Google Photos comes as the default gallery app that doubles as the photos backup, editing, and sharing tool all in one.
The gallery is so important to us and we really wish it had a better experience. Ever since the Nexus 6, the app's default view for photos is by throwing them all into one timeline. From here, you can hit the burger-menu and switch to "device photos" to see each individual folder.
We really wish this was the default view of the photos app. While it really depends on the user's preference, it is still rather annoying to have to dig through menus to find the last screenshot you took of a funny conversation. Though it's perhaps easier this way for the average Joe to find a photo he snapped at the lake so he can shoot it over to his buddy.
I guess it makes it more like an iPhone's camera roll in order to make it simpler for the average person. We just wish there was an option to change the default view.
Google Photos comes with unlimited cloud storage for all photos and videos. You can then access these from a PC, or you can use one link to share an album to anyone. All they have to do is open the link, and they can see all the pictures you've sent, no app required.
Google states that the uploaded photos will be uploaded in up to 16MP resolution and videos will be up to 1080p resolution. The better news, you can even use Google Photos on your desktop and combine all of your old (or new) digital camera photos with your mobile photos so you can technically carry your entire library of photos around with you (wherever you have an internet connection).
You can search by location, date, landmarks, objects (such as sunglasses or cats), and people. Though, people may not be properly grouped together and you may get Fred that appears under David even though they may not look the same. Besides that, it does an okay job of figuring out who is who and what is what.
Google Music is the default music player on the Nexus 6P. Free features include: the ability to upload and access up to 50,000 music tracks from your own cloud library, curated playlists powered by Google-owned Songza, and access to stream music from Google's extensive music library.
The free version does have ads however, and you are not able to cache online music for a later offline playback. You can, however, store your own uploaded music tracks for offline use. The free version also does not let you skip tracks when listening to curated playlists.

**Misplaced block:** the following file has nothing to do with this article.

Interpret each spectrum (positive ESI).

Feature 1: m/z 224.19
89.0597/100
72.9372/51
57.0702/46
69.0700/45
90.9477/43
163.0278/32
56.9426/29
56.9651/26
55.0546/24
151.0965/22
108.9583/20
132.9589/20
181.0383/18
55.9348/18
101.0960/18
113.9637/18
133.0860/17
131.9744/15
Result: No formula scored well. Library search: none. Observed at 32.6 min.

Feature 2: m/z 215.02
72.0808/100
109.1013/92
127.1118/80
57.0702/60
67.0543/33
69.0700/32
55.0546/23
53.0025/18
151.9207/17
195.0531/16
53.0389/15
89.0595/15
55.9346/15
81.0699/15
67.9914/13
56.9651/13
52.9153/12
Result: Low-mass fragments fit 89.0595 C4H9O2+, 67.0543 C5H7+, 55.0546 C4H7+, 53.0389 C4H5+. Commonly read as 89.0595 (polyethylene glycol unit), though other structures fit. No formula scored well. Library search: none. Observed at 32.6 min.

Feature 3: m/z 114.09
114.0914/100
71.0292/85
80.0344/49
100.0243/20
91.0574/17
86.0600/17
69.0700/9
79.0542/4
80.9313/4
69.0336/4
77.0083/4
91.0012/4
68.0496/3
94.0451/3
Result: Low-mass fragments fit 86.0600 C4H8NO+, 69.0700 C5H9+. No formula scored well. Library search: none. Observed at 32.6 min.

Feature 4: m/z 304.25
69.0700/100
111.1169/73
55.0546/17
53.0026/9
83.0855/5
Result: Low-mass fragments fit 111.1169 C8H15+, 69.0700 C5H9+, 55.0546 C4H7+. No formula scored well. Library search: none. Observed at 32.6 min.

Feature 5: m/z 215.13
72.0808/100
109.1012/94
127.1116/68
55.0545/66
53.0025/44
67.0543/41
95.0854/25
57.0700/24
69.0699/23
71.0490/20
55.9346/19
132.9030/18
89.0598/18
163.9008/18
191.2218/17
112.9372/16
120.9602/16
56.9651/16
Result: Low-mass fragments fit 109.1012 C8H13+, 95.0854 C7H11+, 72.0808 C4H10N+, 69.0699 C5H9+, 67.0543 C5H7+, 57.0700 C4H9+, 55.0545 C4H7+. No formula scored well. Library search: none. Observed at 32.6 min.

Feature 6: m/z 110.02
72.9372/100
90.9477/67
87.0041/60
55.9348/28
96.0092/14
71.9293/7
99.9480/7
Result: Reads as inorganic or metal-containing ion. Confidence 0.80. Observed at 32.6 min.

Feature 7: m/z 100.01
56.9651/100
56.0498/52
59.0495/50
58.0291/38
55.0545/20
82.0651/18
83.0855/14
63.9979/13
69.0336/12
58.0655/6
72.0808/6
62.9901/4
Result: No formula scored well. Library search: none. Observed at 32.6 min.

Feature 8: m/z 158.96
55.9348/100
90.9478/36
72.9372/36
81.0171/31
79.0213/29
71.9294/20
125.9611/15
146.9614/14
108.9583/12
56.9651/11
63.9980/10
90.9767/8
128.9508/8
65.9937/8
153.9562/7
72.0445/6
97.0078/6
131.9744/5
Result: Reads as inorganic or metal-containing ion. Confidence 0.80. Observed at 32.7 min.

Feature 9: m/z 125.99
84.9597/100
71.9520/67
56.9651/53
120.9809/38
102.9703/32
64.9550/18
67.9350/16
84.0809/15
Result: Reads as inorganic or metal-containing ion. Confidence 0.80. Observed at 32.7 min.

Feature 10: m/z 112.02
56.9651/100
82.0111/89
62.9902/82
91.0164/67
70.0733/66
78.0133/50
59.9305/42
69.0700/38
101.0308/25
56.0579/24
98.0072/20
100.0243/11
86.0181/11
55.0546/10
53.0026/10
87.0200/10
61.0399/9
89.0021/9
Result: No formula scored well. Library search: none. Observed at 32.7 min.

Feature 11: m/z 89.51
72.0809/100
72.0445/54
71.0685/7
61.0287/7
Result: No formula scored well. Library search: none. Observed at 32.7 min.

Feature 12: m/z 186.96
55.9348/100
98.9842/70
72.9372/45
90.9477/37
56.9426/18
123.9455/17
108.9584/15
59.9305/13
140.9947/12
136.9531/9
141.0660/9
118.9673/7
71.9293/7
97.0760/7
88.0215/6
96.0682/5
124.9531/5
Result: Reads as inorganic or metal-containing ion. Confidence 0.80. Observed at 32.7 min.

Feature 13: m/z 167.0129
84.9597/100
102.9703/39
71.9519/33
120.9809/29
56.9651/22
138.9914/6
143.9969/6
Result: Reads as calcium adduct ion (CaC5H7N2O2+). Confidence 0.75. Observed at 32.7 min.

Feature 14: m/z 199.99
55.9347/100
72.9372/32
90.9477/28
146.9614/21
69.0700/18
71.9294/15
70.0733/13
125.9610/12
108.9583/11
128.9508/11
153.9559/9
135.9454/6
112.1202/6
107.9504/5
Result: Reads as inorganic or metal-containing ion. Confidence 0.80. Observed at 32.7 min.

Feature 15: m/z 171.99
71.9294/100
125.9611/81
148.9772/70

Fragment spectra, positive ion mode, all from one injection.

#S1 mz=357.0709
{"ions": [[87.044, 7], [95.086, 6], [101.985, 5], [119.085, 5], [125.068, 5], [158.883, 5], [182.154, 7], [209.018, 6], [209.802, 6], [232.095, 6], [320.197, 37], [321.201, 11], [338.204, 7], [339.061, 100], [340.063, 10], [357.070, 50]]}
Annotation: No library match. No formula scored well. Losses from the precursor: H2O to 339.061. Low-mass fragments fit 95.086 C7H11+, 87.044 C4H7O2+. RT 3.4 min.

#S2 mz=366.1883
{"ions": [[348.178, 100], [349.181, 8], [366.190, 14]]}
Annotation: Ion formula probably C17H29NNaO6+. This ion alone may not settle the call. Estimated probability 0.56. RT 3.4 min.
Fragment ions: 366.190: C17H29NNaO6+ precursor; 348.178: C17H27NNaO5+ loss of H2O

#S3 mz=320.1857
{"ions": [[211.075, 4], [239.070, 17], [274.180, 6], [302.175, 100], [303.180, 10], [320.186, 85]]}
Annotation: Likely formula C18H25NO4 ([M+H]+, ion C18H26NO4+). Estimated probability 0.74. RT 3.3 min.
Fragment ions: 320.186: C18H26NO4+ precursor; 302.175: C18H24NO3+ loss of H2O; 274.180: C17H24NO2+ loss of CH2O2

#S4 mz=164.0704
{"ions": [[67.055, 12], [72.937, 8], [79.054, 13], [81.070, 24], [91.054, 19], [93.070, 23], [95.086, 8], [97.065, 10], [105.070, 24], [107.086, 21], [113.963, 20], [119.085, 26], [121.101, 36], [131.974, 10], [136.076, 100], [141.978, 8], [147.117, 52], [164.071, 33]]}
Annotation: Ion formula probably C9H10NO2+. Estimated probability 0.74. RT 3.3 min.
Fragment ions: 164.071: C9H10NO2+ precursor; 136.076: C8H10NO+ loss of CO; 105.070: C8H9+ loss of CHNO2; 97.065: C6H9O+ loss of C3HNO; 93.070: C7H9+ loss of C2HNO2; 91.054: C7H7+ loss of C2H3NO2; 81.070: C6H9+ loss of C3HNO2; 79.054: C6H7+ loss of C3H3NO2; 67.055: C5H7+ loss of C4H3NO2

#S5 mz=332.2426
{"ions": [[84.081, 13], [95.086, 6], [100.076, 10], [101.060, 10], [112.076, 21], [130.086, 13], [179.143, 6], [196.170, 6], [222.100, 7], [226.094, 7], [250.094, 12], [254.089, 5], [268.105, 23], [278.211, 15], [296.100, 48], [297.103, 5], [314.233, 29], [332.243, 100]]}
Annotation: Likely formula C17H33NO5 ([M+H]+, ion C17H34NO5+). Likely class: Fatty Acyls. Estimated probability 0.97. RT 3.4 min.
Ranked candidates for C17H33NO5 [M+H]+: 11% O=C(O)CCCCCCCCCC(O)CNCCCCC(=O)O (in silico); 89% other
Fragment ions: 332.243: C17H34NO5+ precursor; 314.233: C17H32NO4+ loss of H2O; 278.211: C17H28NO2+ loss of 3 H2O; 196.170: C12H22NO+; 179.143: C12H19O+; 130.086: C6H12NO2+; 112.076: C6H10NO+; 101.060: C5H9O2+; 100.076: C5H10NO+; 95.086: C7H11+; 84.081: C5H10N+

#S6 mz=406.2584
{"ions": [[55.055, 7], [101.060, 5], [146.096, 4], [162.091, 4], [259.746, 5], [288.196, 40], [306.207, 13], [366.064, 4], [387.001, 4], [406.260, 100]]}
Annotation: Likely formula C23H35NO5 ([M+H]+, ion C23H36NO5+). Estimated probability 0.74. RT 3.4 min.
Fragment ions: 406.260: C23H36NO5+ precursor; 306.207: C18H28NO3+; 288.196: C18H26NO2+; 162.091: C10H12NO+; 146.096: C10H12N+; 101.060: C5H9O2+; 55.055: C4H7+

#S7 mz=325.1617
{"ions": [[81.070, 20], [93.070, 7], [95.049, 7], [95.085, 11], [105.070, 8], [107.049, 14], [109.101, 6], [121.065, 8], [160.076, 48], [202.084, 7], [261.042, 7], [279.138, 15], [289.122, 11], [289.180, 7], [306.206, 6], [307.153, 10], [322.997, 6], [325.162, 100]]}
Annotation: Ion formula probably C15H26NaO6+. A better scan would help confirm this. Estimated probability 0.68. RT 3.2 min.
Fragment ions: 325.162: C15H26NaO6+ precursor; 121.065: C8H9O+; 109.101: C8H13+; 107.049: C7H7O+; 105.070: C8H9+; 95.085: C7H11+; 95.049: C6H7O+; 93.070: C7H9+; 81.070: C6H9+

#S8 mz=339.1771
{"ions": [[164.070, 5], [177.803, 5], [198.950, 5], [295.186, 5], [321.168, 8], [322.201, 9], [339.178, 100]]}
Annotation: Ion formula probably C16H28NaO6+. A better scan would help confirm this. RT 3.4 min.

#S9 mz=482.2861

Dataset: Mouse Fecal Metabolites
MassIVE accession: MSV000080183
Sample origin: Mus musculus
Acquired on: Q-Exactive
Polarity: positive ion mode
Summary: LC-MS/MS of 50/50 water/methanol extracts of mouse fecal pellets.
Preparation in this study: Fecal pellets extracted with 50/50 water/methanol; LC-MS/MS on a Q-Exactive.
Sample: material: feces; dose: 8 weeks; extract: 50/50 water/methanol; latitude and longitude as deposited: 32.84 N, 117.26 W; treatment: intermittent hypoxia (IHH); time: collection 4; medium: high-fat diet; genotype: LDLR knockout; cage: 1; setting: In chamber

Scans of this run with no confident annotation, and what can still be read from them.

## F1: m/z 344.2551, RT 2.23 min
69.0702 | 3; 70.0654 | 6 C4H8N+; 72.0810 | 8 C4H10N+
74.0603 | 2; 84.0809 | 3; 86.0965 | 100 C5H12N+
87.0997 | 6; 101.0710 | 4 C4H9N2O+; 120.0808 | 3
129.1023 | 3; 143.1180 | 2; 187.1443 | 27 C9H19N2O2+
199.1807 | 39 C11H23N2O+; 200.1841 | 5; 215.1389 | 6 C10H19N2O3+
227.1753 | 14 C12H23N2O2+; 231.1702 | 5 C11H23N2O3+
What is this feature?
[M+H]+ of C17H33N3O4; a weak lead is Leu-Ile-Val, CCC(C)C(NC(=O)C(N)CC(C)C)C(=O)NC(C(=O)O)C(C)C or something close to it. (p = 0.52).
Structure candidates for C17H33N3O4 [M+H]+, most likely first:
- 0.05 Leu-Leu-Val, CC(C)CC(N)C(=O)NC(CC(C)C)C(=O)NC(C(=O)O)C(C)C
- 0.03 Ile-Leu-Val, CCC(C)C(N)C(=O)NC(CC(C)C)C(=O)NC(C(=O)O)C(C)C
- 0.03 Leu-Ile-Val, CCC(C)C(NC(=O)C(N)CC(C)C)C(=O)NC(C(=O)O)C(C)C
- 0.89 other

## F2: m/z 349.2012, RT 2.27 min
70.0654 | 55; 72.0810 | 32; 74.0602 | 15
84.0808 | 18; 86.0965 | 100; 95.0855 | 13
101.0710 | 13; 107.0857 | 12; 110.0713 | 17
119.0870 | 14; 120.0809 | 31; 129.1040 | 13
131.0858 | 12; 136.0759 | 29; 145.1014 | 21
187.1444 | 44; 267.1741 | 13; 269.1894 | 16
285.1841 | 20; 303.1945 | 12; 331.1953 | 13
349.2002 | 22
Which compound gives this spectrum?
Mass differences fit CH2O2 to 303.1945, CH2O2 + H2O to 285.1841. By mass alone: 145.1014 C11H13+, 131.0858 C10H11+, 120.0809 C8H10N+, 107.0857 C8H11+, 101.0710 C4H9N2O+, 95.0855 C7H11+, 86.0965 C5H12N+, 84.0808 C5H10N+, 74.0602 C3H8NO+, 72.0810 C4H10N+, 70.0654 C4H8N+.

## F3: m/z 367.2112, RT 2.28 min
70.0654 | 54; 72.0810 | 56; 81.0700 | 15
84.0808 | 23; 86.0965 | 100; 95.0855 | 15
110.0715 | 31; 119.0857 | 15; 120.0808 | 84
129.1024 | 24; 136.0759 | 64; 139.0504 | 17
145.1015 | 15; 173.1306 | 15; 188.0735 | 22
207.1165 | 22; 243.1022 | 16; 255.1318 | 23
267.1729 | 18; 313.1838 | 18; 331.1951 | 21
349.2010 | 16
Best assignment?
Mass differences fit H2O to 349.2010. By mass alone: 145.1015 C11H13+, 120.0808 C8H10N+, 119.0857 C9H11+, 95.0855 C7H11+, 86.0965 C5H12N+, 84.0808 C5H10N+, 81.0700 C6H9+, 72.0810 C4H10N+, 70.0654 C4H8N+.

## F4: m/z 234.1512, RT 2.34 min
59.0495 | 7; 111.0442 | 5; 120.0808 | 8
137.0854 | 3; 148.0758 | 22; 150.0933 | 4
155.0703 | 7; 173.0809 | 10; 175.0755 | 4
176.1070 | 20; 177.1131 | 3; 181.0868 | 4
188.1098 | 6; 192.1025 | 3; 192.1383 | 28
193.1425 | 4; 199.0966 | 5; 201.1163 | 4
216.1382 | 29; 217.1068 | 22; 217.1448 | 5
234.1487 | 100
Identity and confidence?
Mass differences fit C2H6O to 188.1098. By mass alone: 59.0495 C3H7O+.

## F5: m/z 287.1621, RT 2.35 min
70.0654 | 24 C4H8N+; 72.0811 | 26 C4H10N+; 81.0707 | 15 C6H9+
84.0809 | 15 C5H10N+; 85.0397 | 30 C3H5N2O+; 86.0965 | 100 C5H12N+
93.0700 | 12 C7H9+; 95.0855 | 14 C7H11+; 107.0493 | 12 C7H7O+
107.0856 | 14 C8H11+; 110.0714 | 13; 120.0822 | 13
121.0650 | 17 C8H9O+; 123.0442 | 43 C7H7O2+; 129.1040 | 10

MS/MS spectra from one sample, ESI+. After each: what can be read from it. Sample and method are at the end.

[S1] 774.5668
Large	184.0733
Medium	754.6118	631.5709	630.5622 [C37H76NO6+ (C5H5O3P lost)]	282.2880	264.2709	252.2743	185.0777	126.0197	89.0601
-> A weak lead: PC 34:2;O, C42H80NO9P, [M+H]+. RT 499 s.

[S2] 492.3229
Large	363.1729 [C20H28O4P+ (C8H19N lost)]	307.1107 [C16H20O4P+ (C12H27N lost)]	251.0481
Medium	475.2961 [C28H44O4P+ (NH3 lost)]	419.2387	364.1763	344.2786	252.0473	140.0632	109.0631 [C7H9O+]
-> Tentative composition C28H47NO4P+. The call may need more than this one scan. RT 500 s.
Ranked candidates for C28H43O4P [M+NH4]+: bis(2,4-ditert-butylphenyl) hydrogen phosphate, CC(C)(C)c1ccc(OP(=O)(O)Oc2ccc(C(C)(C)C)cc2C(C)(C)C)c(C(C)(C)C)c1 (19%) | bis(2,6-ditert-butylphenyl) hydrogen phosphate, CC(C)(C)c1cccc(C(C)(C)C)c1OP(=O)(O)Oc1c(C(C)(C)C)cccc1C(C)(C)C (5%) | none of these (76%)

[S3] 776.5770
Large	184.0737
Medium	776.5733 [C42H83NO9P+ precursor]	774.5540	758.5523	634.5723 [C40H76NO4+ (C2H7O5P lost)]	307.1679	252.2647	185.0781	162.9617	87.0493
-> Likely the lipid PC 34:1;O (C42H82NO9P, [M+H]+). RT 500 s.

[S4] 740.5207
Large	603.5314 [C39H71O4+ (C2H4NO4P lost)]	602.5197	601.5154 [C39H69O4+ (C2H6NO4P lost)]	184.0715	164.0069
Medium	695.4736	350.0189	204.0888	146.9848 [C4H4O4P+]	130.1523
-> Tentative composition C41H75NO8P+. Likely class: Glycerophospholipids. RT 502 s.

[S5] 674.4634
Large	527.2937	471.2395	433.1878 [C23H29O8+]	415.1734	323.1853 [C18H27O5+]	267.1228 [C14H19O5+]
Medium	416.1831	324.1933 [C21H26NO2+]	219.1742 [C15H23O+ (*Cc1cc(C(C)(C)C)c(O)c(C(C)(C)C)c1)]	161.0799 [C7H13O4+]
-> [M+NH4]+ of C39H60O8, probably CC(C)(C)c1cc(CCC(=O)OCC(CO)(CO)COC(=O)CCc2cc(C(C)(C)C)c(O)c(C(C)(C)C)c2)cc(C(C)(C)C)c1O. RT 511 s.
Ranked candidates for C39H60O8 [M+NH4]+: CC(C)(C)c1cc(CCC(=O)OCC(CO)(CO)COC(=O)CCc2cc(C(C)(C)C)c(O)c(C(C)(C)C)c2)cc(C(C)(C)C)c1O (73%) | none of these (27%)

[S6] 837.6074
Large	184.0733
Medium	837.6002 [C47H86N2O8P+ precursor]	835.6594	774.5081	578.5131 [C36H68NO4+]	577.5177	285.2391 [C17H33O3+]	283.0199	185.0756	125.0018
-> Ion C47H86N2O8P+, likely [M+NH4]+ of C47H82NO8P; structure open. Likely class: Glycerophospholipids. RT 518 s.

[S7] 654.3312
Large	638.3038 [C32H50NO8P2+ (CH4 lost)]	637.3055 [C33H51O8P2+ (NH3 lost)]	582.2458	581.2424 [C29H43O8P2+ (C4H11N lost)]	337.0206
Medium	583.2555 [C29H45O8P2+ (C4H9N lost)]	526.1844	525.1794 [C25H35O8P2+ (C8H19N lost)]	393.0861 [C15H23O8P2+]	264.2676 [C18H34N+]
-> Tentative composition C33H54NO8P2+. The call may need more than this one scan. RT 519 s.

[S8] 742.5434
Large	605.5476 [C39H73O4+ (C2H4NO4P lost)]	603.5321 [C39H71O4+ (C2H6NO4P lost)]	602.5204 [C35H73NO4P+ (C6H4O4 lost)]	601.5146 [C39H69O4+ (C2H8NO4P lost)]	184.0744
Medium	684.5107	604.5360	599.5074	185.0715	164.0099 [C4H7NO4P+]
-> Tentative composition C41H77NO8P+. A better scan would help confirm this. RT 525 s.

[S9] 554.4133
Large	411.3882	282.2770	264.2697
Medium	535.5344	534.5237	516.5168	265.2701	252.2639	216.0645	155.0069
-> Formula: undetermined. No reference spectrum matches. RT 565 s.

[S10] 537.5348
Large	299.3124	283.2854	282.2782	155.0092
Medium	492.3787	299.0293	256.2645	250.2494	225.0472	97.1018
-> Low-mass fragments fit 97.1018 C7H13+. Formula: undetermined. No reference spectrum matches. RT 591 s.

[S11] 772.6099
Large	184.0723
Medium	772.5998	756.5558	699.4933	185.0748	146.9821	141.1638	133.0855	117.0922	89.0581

All Access, which the Nexus 6P offers 3 free months free for new users, removes ads and skip restrictions, lets you store music libraries and playlists for offline playback, and costs $9.99 per month for individuals and $14.99 per month for up to 6 separate users.
Google music does a great job of also opening little audio clips you may receive via email or SMS. A miniature player pops up allowing you to play, pause, and scroll through different parts of the clip. Hitting the back button will close the preview player.
The Huawei Nexus 6P went off to a good start in the audio quality test. The smartphone’s output was excellently clear when connected to an active external amplifier and it if wasn’t for its below average loudness we’d have called this a perfect showing.
Unfortunately plugging in a pair of headphones sends the stereo crosstalk sky high and results in even lower loudness. Dynamic range also falls a bit even if it still remains very good. Still with that kind of stereo we can’t really be happy with the Nexus 6P performance here – not in the day and age when smartphones that cost half as much can beat it.
Anyway, here go the results so you can do your comparisons.
|Test||Frequency response||Noise level||Dynamic range||THD||IMD + Noise||Stereo crosstalk|
|LG G4||+0.04, -0.07||-93.4||93.3||0.0021||0.050||-92.6|
|LG G4 (headphones)||+0.93, -0.13||- 91.4||91.9||0.013||0.244||-50.4|
You can learn more about the tested parameters and the whole testing process here.